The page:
BY NANORE BARSOUMIAN
Alexan Bayanduryan, 34, made the strenuous climb to the summit of Mt. Ararat on August 4 on one leg and a pair of crutches as part of an international expedition. Armenian American Varuzhan Amirhanian from the Pyunic Union for the Disabled joined and assisted Bayanduryan, whose climb up Mt. Ararat came after three years of training.
In 1993, during the Artsakh War, Bayanduryan lost his left leg to a mine explosion. A father of two, he is known to be an active sportsman, participating in a number of wheelchair marathons, as well as an annual climb to the top of Mt. Aragats since 1997, organized by Pyunic.
“I was unaware of the difficulties I might face. The main obstacles came across at an elevation of 4,200 miles, but then oxygen shortage and headache were easily overcome. My mission was to climb Ararat in the name of the fallen soldiers-liberators, and I achieved my goal. Unfortunately, we could not see Armenia from the top because of the fog,” he said during a press conference.
Bayanduryan is the first man to climb the mountain on one foot. His next challenge will be to conquer Mt. Everest. “I must reach the summit of Everest. After a three-year effort, I managed to climb Ararat. Let’s see how much time I will need to scale Everest,” he was quoted as saying.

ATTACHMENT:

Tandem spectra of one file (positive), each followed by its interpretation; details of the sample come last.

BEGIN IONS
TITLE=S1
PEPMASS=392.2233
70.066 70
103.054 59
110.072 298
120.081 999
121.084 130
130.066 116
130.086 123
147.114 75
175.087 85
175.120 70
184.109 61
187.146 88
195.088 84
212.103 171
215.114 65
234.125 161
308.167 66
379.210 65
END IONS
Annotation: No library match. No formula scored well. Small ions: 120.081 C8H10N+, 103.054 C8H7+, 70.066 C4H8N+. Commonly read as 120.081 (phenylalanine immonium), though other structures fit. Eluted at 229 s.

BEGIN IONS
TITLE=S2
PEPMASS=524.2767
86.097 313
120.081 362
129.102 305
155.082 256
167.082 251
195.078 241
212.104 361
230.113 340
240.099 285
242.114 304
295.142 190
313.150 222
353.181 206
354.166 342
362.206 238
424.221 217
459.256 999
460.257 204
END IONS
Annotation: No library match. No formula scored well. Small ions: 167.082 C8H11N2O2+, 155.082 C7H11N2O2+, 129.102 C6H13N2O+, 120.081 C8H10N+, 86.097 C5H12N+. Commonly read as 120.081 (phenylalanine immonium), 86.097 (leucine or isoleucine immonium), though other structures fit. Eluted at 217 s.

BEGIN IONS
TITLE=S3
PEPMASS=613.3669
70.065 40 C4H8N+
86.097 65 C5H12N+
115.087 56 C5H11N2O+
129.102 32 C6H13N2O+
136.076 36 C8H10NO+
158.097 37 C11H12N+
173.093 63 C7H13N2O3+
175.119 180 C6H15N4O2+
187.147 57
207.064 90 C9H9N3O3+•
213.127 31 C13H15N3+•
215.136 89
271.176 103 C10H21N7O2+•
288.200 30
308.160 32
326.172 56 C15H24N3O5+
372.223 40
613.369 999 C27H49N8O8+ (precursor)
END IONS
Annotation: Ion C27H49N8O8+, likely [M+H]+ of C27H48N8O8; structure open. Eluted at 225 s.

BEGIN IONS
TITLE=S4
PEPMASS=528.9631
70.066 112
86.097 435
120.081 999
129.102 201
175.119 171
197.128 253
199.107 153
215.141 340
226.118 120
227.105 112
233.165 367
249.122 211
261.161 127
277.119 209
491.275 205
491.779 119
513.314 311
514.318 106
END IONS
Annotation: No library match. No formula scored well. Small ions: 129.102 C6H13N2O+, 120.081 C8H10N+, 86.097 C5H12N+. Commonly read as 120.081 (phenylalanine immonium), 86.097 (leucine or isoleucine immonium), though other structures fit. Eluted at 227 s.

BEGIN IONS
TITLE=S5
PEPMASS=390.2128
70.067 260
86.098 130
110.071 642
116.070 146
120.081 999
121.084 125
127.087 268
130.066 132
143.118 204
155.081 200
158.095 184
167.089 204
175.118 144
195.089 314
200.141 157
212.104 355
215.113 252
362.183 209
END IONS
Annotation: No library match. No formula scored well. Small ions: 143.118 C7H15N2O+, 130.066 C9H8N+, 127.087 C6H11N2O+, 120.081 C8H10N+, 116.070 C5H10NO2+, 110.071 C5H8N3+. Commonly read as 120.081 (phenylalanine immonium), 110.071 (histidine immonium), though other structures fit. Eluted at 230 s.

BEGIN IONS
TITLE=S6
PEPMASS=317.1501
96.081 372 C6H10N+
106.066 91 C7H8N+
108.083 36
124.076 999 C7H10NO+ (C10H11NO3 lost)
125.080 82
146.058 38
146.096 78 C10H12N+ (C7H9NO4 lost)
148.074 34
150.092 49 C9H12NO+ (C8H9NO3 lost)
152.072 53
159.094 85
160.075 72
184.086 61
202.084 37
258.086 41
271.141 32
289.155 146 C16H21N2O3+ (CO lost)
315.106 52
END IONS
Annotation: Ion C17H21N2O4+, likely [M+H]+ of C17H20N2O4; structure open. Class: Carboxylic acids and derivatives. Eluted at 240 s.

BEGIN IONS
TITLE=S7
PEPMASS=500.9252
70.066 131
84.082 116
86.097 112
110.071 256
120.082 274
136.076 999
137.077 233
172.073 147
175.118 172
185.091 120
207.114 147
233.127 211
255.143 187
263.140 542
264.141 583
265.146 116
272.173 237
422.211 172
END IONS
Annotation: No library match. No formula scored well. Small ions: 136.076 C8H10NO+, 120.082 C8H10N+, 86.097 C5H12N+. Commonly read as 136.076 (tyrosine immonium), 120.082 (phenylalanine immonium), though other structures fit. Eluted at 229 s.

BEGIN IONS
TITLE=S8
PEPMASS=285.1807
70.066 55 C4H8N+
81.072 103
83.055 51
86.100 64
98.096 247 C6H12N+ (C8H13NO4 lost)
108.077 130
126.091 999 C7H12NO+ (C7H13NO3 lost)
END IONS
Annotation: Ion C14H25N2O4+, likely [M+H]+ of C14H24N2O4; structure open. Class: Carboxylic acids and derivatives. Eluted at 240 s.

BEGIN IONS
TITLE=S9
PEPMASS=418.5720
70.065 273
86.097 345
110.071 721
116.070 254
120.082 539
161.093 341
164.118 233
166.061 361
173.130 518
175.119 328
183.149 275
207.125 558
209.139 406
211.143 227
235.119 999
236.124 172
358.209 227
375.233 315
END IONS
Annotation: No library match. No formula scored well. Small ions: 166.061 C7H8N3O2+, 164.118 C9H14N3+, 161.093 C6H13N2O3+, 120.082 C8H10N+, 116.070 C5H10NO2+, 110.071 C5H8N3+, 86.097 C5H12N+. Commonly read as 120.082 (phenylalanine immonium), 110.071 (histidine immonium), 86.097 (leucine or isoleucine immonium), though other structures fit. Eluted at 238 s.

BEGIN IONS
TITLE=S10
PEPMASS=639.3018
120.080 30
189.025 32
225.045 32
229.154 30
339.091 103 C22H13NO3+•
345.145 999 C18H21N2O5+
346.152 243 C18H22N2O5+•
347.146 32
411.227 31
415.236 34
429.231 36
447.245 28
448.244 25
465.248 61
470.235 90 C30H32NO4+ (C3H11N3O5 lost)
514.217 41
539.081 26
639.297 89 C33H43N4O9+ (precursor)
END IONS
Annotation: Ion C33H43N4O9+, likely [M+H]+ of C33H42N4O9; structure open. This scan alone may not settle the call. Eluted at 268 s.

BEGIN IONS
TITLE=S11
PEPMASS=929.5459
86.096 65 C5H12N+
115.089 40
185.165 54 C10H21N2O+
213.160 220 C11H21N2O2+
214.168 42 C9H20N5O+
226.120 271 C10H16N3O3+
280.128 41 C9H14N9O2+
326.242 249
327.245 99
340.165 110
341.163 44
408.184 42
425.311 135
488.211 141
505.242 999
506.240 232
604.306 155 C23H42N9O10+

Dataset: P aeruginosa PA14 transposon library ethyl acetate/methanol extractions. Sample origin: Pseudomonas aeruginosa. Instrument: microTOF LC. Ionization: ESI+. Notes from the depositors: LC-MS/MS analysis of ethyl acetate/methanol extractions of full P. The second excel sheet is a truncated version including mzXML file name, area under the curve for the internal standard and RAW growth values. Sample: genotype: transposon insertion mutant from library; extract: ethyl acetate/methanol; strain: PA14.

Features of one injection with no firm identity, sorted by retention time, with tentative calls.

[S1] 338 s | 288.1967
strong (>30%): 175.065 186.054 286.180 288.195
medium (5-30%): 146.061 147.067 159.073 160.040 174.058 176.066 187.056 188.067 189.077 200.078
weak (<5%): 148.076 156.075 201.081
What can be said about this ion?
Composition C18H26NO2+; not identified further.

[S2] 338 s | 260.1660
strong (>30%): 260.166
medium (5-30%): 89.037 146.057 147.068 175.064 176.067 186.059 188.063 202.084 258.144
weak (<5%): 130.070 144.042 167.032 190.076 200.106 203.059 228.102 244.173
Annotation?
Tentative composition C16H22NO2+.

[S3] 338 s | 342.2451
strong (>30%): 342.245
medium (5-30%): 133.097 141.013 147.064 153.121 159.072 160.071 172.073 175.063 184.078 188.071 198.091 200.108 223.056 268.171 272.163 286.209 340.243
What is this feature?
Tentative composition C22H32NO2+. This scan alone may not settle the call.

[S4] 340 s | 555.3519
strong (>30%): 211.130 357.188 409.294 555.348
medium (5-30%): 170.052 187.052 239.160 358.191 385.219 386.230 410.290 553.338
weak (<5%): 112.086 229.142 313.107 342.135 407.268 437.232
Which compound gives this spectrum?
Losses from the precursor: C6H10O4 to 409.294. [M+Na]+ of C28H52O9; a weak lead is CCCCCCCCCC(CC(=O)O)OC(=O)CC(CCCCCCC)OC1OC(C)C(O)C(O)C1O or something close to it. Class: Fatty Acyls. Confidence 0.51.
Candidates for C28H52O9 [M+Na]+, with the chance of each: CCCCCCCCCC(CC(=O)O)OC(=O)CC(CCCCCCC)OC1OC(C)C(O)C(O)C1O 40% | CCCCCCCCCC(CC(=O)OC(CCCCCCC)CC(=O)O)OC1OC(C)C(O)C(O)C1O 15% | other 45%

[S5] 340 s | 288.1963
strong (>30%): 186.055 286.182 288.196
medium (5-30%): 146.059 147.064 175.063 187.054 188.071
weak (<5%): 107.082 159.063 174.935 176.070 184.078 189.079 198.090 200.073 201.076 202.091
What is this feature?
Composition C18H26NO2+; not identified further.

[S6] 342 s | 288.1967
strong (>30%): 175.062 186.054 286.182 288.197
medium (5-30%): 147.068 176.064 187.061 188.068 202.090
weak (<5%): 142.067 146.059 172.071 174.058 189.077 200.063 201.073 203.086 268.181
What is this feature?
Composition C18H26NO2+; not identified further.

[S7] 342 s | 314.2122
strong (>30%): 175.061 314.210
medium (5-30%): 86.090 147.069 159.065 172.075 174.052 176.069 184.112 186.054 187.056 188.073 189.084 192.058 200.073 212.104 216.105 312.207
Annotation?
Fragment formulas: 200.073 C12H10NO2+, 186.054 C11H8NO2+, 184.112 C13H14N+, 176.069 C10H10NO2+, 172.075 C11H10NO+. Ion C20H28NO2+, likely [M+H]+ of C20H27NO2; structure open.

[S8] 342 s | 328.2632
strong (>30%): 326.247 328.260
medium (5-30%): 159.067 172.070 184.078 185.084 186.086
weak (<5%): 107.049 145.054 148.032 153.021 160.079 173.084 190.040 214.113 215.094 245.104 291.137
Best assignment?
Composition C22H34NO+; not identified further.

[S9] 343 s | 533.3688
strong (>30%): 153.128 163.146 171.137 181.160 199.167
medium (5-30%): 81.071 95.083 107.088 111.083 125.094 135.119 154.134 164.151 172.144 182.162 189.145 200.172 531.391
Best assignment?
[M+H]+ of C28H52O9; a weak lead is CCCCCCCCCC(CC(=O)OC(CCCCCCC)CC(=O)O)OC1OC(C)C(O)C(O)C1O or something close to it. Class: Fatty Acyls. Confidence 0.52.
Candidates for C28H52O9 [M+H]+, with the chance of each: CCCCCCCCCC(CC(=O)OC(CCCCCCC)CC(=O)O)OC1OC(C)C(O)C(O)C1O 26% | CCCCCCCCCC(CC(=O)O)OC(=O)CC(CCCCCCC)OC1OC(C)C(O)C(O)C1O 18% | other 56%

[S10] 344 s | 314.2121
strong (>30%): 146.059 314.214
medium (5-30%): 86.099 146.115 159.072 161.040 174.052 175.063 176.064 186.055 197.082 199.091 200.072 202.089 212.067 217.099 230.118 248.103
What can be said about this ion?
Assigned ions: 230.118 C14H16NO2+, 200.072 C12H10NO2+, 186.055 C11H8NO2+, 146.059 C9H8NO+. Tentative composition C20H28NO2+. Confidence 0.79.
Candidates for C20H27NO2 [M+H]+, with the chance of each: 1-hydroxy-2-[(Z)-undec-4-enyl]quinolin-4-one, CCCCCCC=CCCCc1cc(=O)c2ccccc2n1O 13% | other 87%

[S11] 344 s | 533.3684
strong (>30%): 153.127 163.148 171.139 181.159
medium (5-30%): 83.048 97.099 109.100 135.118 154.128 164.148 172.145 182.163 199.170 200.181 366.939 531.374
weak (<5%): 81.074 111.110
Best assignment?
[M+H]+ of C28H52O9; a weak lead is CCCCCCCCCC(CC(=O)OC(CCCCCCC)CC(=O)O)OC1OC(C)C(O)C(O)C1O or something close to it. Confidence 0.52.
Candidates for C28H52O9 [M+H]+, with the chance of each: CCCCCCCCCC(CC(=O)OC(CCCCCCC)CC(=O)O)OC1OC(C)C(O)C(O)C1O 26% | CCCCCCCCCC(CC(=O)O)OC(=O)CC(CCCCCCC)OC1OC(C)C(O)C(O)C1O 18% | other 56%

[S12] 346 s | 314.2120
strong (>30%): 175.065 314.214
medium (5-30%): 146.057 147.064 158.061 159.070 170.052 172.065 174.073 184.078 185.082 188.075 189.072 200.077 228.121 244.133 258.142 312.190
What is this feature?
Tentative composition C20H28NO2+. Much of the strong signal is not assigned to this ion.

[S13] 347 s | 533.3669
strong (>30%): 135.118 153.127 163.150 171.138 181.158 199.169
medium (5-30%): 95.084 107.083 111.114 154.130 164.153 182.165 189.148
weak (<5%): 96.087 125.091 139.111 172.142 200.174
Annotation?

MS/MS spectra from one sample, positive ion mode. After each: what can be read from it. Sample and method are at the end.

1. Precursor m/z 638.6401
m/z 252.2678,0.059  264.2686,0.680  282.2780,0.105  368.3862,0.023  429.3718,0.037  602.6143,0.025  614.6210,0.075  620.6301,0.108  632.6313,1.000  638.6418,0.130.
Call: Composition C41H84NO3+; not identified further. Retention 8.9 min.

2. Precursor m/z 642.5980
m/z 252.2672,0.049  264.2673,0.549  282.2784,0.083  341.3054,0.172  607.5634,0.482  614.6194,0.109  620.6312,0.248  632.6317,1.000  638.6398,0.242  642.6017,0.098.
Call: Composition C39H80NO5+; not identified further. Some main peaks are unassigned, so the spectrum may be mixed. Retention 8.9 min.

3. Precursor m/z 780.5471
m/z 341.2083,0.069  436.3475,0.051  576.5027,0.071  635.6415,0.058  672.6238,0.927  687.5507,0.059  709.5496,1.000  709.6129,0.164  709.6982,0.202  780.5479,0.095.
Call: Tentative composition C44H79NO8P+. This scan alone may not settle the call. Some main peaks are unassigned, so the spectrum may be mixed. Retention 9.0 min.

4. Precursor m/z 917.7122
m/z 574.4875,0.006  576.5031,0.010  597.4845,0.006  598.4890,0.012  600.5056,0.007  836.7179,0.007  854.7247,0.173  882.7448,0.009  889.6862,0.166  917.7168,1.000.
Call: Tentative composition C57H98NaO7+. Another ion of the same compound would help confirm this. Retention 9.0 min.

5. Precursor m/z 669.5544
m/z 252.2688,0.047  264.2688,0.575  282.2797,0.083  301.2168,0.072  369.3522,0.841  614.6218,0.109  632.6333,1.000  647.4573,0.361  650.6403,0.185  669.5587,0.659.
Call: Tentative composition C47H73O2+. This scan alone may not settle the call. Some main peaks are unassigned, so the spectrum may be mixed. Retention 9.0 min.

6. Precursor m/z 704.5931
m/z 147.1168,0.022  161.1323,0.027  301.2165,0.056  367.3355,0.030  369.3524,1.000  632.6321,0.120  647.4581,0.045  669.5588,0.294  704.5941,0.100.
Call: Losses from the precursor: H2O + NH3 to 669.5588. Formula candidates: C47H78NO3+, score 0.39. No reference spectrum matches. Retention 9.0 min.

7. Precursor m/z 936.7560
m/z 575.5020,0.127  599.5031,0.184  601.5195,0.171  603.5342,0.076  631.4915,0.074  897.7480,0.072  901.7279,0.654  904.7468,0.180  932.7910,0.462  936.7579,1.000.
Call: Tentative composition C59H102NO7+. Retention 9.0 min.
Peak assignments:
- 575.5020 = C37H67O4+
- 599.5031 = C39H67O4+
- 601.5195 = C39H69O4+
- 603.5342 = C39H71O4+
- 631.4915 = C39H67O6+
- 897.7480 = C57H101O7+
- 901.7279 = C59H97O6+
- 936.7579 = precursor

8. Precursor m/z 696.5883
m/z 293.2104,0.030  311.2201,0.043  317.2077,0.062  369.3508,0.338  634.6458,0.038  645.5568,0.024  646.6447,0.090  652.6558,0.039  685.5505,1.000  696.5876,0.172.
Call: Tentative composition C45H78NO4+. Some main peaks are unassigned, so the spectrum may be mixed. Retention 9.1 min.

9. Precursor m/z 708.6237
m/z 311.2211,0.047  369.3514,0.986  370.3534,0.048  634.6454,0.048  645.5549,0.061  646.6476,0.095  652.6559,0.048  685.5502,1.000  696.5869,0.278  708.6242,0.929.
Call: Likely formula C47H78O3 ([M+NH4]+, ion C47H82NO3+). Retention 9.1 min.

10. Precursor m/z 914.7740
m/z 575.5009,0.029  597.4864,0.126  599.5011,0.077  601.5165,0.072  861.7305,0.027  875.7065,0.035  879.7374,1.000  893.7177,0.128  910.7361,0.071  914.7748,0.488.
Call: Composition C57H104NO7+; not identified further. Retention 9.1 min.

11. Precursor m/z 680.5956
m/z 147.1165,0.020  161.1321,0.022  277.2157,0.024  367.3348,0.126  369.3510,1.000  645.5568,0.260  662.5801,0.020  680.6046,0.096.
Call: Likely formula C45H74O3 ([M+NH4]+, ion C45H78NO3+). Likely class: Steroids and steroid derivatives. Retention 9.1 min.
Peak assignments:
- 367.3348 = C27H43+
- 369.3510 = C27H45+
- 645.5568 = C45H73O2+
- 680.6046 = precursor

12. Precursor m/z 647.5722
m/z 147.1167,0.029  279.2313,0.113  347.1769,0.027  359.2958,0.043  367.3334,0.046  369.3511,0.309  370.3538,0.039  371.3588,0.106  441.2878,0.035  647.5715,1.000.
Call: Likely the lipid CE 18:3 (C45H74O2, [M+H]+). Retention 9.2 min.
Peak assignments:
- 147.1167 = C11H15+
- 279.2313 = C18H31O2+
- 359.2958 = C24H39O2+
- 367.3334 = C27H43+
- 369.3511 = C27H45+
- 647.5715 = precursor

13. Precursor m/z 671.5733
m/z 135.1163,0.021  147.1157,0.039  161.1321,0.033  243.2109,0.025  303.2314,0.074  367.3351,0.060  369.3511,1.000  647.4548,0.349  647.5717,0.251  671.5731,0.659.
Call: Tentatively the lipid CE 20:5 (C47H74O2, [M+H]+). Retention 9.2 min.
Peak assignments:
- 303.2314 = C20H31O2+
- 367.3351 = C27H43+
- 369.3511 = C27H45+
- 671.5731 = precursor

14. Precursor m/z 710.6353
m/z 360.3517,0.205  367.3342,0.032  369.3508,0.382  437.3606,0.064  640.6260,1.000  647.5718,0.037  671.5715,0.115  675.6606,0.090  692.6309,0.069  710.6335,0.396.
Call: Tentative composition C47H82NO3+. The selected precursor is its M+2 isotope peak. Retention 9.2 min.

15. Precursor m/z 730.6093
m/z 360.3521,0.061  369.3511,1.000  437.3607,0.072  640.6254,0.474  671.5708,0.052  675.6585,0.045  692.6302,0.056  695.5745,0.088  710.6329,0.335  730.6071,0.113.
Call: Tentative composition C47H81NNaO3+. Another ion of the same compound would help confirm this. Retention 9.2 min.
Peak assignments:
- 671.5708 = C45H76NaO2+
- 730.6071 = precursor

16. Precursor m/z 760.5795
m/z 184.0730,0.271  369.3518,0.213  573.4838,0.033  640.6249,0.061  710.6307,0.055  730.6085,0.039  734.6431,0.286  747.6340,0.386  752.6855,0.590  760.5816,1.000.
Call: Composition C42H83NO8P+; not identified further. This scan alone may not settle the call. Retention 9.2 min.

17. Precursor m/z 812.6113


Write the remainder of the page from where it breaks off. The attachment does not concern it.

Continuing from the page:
The Pyunic Union for the Disabled was established in 1988, and currently has 3,000 members. Its mission has been to protect the rights and legal interests of the disabled; to support the financial, medical, social, physical, and psychological needs of its members; and to promote sports for the disabled. Among other projects, the organization, whose director Hakob Abrahamyan is also president of the Armenian National Paralympics Committee, supported the two athletes who participated in the 2010 Paralympics that took place in Vancouver, Canada. The annual climb to the top of Mt. Aragats, organized by Pyunic, is scheduled to take place on Sept. 21.
In September 2009, Erik Weinmayer became the first known blind person to reach the summit of Mt. Ararat. The first recorded climb to the summit was made by explorer Dr. Friedrich Parrot, a professor of physics, and educator and poet Khachatur Abovian in 1829.
About 20 miles south of the Armenian border, the snow covered Mt. Ararat stands nearly 17,000 feet tall. It is believed to be the resting place of Noah’s Ark, and is a national symbol for Armenians worldwide.